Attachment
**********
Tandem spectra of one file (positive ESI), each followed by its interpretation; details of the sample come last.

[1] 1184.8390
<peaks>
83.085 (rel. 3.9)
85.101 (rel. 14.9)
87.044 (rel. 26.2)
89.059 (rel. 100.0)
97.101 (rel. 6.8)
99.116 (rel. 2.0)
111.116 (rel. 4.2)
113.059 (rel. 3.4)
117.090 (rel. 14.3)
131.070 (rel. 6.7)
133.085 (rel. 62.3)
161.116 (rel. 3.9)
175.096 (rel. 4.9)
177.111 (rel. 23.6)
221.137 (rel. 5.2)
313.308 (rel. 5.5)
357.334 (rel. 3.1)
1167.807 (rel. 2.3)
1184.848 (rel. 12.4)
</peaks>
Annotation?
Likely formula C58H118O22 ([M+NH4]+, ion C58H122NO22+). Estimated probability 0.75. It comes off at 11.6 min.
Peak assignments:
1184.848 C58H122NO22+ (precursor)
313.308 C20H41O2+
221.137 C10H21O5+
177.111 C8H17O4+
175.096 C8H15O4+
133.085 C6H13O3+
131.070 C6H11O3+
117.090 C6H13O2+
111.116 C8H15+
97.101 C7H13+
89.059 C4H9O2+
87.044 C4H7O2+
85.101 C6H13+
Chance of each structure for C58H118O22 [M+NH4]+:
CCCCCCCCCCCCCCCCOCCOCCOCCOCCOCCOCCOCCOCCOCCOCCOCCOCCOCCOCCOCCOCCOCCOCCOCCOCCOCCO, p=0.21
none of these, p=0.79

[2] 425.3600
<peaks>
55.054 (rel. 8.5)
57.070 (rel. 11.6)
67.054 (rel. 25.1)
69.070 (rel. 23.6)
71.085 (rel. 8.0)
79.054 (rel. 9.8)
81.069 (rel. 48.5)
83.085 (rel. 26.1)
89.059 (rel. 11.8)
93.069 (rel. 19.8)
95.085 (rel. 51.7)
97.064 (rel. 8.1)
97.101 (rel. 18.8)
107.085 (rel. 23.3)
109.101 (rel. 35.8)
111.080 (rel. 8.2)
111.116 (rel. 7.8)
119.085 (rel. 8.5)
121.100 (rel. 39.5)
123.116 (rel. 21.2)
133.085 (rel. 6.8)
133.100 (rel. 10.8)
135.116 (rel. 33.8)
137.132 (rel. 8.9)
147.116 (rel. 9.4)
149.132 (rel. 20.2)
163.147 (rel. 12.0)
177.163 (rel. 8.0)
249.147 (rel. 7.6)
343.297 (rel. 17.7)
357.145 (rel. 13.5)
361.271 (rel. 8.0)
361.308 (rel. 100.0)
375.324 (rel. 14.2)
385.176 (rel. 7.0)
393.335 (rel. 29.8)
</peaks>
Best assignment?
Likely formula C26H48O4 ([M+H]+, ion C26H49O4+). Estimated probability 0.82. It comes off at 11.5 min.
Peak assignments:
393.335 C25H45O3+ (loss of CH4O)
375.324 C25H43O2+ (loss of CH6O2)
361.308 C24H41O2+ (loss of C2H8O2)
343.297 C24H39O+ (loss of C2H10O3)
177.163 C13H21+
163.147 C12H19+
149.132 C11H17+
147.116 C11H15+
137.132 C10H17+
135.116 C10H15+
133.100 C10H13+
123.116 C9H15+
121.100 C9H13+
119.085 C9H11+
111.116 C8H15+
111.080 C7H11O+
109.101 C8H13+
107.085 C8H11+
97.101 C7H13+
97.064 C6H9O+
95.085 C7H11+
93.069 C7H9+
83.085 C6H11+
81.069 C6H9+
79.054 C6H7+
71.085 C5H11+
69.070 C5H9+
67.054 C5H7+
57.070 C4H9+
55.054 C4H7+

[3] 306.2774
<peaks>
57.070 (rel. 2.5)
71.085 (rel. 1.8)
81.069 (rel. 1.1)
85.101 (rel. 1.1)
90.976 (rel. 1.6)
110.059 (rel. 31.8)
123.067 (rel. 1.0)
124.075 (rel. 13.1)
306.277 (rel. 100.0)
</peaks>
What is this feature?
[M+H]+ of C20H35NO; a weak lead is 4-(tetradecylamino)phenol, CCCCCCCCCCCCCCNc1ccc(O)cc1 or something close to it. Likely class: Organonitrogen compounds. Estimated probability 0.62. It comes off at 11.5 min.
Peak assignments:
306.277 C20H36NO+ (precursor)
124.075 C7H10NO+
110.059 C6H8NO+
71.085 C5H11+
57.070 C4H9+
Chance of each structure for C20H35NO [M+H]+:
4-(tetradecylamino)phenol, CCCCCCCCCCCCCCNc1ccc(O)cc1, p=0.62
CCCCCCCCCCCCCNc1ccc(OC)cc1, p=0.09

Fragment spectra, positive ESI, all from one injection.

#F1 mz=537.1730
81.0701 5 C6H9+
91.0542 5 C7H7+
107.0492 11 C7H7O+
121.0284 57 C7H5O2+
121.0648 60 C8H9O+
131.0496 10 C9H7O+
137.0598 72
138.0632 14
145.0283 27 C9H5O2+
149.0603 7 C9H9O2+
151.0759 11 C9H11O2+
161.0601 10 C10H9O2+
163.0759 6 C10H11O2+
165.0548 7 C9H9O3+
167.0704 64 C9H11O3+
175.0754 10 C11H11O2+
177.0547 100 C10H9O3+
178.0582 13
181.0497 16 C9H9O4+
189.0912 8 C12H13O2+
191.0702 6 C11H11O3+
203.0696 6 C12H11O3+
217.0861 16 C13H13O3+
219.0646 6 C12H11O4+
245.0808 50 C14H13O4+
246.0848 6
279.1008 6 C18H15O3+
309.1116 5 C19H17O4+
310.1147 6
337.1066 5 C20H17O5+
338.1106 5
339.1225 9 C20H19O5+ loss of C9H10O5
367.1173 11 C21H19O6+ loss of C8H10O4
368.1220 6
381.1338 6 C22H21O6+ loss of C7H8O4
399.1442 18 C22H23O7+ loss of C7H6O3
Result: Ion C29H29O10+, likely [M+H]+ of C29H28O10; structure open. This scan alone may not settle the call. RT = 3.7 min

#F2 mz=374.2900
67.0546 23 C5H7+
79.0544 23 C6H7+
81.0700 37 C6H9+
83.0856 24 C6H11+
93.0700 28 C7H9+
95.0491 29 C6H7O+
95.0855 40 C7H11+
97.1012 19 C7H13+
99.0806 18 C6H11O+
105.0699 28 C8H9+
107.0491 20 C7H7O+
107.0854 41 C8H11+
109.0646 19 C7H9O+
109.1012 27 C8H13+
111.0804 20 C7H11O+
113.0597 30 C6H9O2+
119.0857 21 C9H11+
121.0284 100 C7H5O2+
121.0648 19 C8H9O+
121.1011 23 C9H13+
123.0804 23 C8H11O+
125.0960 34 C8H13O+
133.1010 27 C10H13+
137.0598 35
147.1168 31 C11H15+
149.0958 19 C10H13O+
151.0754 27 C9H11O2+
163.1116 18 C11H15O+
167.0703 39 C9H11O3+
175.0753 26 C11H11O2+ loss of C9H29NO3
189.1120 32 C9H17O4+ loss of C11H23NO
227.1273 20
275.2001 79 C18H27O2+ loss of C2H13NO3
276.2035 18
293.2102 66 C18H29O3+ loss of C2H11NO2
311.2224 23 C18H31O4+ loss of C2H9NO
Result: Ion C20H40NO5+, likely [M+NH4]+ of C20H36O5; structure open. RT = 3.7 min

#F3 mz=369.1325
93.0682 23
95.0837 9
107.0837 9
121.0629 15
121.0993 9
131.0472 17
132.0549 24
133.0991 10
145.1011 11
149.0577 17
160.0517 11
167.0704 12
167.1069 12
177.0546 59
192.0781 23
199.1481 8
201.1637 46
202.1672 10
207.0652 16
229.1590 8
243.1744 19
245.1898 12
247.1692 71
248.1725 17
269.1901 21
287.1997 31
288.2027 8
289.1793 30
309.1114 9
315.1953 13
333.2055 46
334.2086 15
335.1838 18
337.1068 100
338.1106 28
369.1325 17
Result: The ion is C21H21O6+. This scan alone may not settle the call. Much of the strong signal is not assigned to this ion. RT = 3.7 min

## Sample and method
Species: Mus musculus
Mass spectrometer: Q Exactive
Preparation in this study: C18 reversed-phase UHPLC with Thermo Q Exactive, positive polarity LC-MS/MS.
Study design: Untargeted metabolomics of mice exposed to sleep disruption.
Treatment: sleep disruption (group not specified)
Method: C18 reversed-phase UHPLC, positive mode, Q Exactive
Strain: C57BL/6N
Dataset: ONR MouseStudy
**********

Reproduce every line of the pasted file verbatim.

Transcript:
Tandem spectra of one file (positive ESI), each followed by its interpretation; details of the sample come last.

[1] 1184.8390
<peaks>
83.085 (rel. 3.9)
85.101 (rel. 14.9)
87.044 (rel. 26.2)
89.059 (rel. 100.0)
97.101 (rel. 6.8)
99.116 (rel. 2.0)
111.116 (rel. 4.2)
113.059 (rel. 3.4)
117.090 (rel. 14.3)
131.070 (rel. 6.7)
133.085 (rel. 62.3)
161.116 (rel. 3.9)
175.096 (rel. 4.9)
177.111 (rel. 23.6)
221.137 (rel. 5.2)
313.308 (rel. 5.5)
357.334 (rel. 3.1)
1167.807 (rel. 2.3)
1184.848 (rel. 12.4)
</peaks>
Annotation?
Likely formula C58H118O22 ([M+NH4]+, ion C58H122NO22+). Estimated probability 0.75. It comes off at 11.6 min.
Peak assignments:
1184.848 C58H122NO22+ (precursor)
313.308 C20H41O2+
221.137 C10H21O5+
177.111 C8H17O4+
175.096 C8H15O4+
133.085 C6H13O3+
131.070 C6H11O3+
117.090 C6H13O2+
111.116 C8H15+
97.101 C7H13+
89.059 C4H9O2+
87.044 C4H7O2+
85.101 C6H13+
Chance of each structure for C58H118O22 [M+NH4]+:
CCCCCCCCCCCCCCCCOCCOCCOCCOCCOCCOCCOCCOCCOCCOCCOCCOCCOCCOCCOCCOCCOCCOCCOCCOCCOCCO, p=0.21
none of these, p=0.79

[2] 425.3600
<peaks>
55.054 (rel. 8.5)
57.070 (rel. 11.6)
67.054 (rel. 25.1)
69.070 (rel. 23.6)
71.085 (rel. 8.0)
79.054 (rel. 9.8)
81.069 (rel. 48.5)
83.085 (rel. 26.1)
89.059 (rel. 11.8)
93.069 (rel. 19.8)
95.085 (rel. 51.7)
97.064 (rel. 8.1)
97.101 (rel. 18.8)
107.085 (rel. 23.3)
109.101 (rel. 35.8)
111.080 (rel. 8.2)
111.116 (rel. 7.8)
119.085 (rel. 8.5)
121.100 (rel. 39.5)
123.116 (rel. 21.2)
133.085 (rel. 6.8)
133.100 (rel. 10.8)
135.116 (rel. 33.8)
137.132 (rel. 8.9)
147.116 (rel. 9.4)
149.132 (rel. 20.2)
163.147 (rel. 12.0)
177.163 (rel. 8.0)
249.147 (rel. 7.6)
343.297 (rel. 17.7)
357.145 (rel. 13.5)
361.271 (rel. 8.0)
361.308 (rel. 100.0)
375.324 (rel. 14.2)
385.176 (rel. 7.0)
393.335 (rel. 29.8)
</peaks>
Best assignment?
Likely formula C26H48O4 ([M+H]+, ion C26H49O4+). Estimated probability 0.82. It comes off at 11.5 min.
Peak assignments:
393.335 C25H45O3+ (loss of CH4O)
375.324 C25H43O2+ (loss of CH6O2)
361.308 C24H41O2+ (loss of C2H8O2)
343.297 C24H39O+ (loss of C2H10O3)
177.163 C13H21+
163.147 C12H19+
149.132 C11H17+
147.116 C11H15+
137.132 C10H17+
135.116 C10H15+
133.100 C10H13+
123.116 C9H15+
121.100 C9H13+
119.085 C9H11+
111.116 C8H15+
111.080 C7H11O+
109.101 C8H13+
107.085 C8H11+
97.101 C7H13+
97.064 C6H9O+
95.085 C7H11+
93.069 C7H9+
83.085 C6H11+
81.069 C6H9+
79.054 C6H7+
71.085 C5H11+
69.070 C5H9+
67.054 C5H7+
57.070 C4H9+
55.054 C4H7+

[3] 306.2774
<peaks>
57.070 (rel. 2.5)
71.085 (rel. 1.8)
81.069 (rel. 1.1)
85.101 (rel. 1.1)
90.976 (rel. 1.6)
110.059 (rel. 31.8)
123.067 (rel. 1.0)
124.075 (rel. 13.1)
306.277 (rel. 100.0)
</peaks>
What is this feature?
[M+H]+ of C20H35NO; a weak lead is 4-(tetradecylamino)phenol, CCCCCCCCCCCCCCNc1ccc(O)cc1 or something close to it. Likely class: Organonitrogen compounds. Estimated probability 0.62. It comes off at 11.5 min.
Peak assignments:
306.277 C20H36NO+ (precursor)
124.075 C7H10NO+
110.059 C6H8NO+
71.085 C5H11+
57.070 C4H9+
Chance of each structure for C20H35NO [M+H]+:
4-(tetradecylamino)phenol, CCCCCCCCCCCCCCNc1ccc(O)cc1, p=0.62
CCCCCCCCCCCCCNc1ccc(OC)cc1, p=0.09

Fragment spectra, positive ESI, all from one injection.

#F1 mz=537.1730
81.0701 5 C6H9+
91.0542 5 C7H7+
107.0492 11 C7H7O+
121.0284 57 C7H5O2+
121.0648 60 C8H9O+
131.0496 10 C9H7O+
137.0598 72
138.0632 14
145.0283 27 C9H5O2+
149.0603 7 C9H9O2+
151.0759 11 C9H11O2+
161.0601 10 C10H9O2+
163.0759 6 C10H11O2+
165.0548 7 C9H9O3+
167.0704 64 C9H11O3+
175.0754 10 C11H11O2+
177.0547 100 C10H9O3+
178.0582 13
181.0497 16 C9H9O4+
189.0912 8 C12H13O2+
191.0702 6 C11H11O3+
203.0696 6 C12H11O3+
217.0861 16 C13H13O3+
219.0646 6 C12H11O4+
245.0808 50 C14H13O4+
246.0848 6
279.1008 6 C18H15O3+
309.1116 5 C19H17O4+
310.1147 6
337.1066 5 C20H17O5+
338.1106 5
339.1225 9 C20H19O5+ loss of C9H10O5
367.1173 11 C21H19O6+ loss of C8H10O4
368.1220 6
381.1338 6 C22H21O6+ loss of C7H8O4
399.1442 18 C22H23O7+ loss of C7H6O3
Result: Ion C29H29O10+, likely [M+H]+ of C29H28O10; structure open. This scan alone may not settle the call. RT = 3.7 min

#F2 mz=374.2900
67.0546 23 C5H7+
79.0544 23 C6H7+
81.0700 37 C6H9+
83.0856 24 C6H11+
93.0700 28 C7H9+
95.0491 29 C6H7O+
95.0855 40 C7H11+
97.1012 19 C7H13+
99.0806 18 C6H11O+
105.0699 28 C8H9+
107.0491 20 C7H7O+
107.0854 41 C8H11+
109.0646 19 C7H9O+
109.1012 27 C8H13+
111.0804 20 C7H11O+
113.0597 30 C6H9O2+
119.0857 21 C9H11+
121.0284 100 C7H5O2+
121.0648 19 C8H9O+
121.1011 23 C9H13+
123.0804 23 C8H11O+
125.0960 34 C8H13O+
133.1010 27 C10H13+
137.0598 35
147.1168 31 C11H15+
149.0958 19 C10H13O+
151.0754 27 C9H11O2+
163.1116 18 C11H15O+
167.0703 39 C9H11O3+
175.0753 26 C11H11O2+ loss of C9H29NO3
189.1120 32 C9H17O4+ loss of C11H23NO
227.1273 20
275.2001 79 C18H27O2+ loss of C2H13NO3
276.2035 18
293.2102 66 C18H29O3+ loss of C2H11NO2
311.2224 23 C18H31O4+ loss of C2H9NO
Result: Ion C20H40NO5+, likely [M+NH4]+ of C20H36O5; structure open. RT = 3.7 min

#F3 mz=369.1325
93.0682 23
95.0837 9
107.0837 9
121.0629 15
121.0993 9
131.0472 17
132.0549 24
133.0991 10
145.1011 11
149.0577 17
160.0517 11
167.0704 12
167.1069 12
177.0546 59
192.0781 23
199.1481 8
201.1637 46
202.1672 10
207.0652 16
229.1590 8
243.1744 19
245.1898 12
247.1692 71
248.1725 17
269.1901 21
287.1997 31
288.2027 8
289.1793 30
309.1114 9
315.1953 13
333.2055 46
334.2086 15
335.1838 18
337.1068 100
338.1106 28
369.1325 17
Result: The ion is C21H21O6+. This scan alone may not settle the call. Much of the strong signal is not assigned to this ion. RT = 3.7 min

## Sample and method
Species: Mus musculus
Mass spectrometer: Q Exactive
Preparation in this study: C18 reversed-phase UHPLC with Thermo Q Exactive, positive polarity LC-MS/MS.
Study design: Untargeted metabolomics of mice exposed to sleep disruption.
Treatment: sleep disruption (group not specified)
Method: C18 reversed-phase UHPLC, positive mode, Q Exactive
Strain: C57BL/6N
Dataset: ONR MouseStudy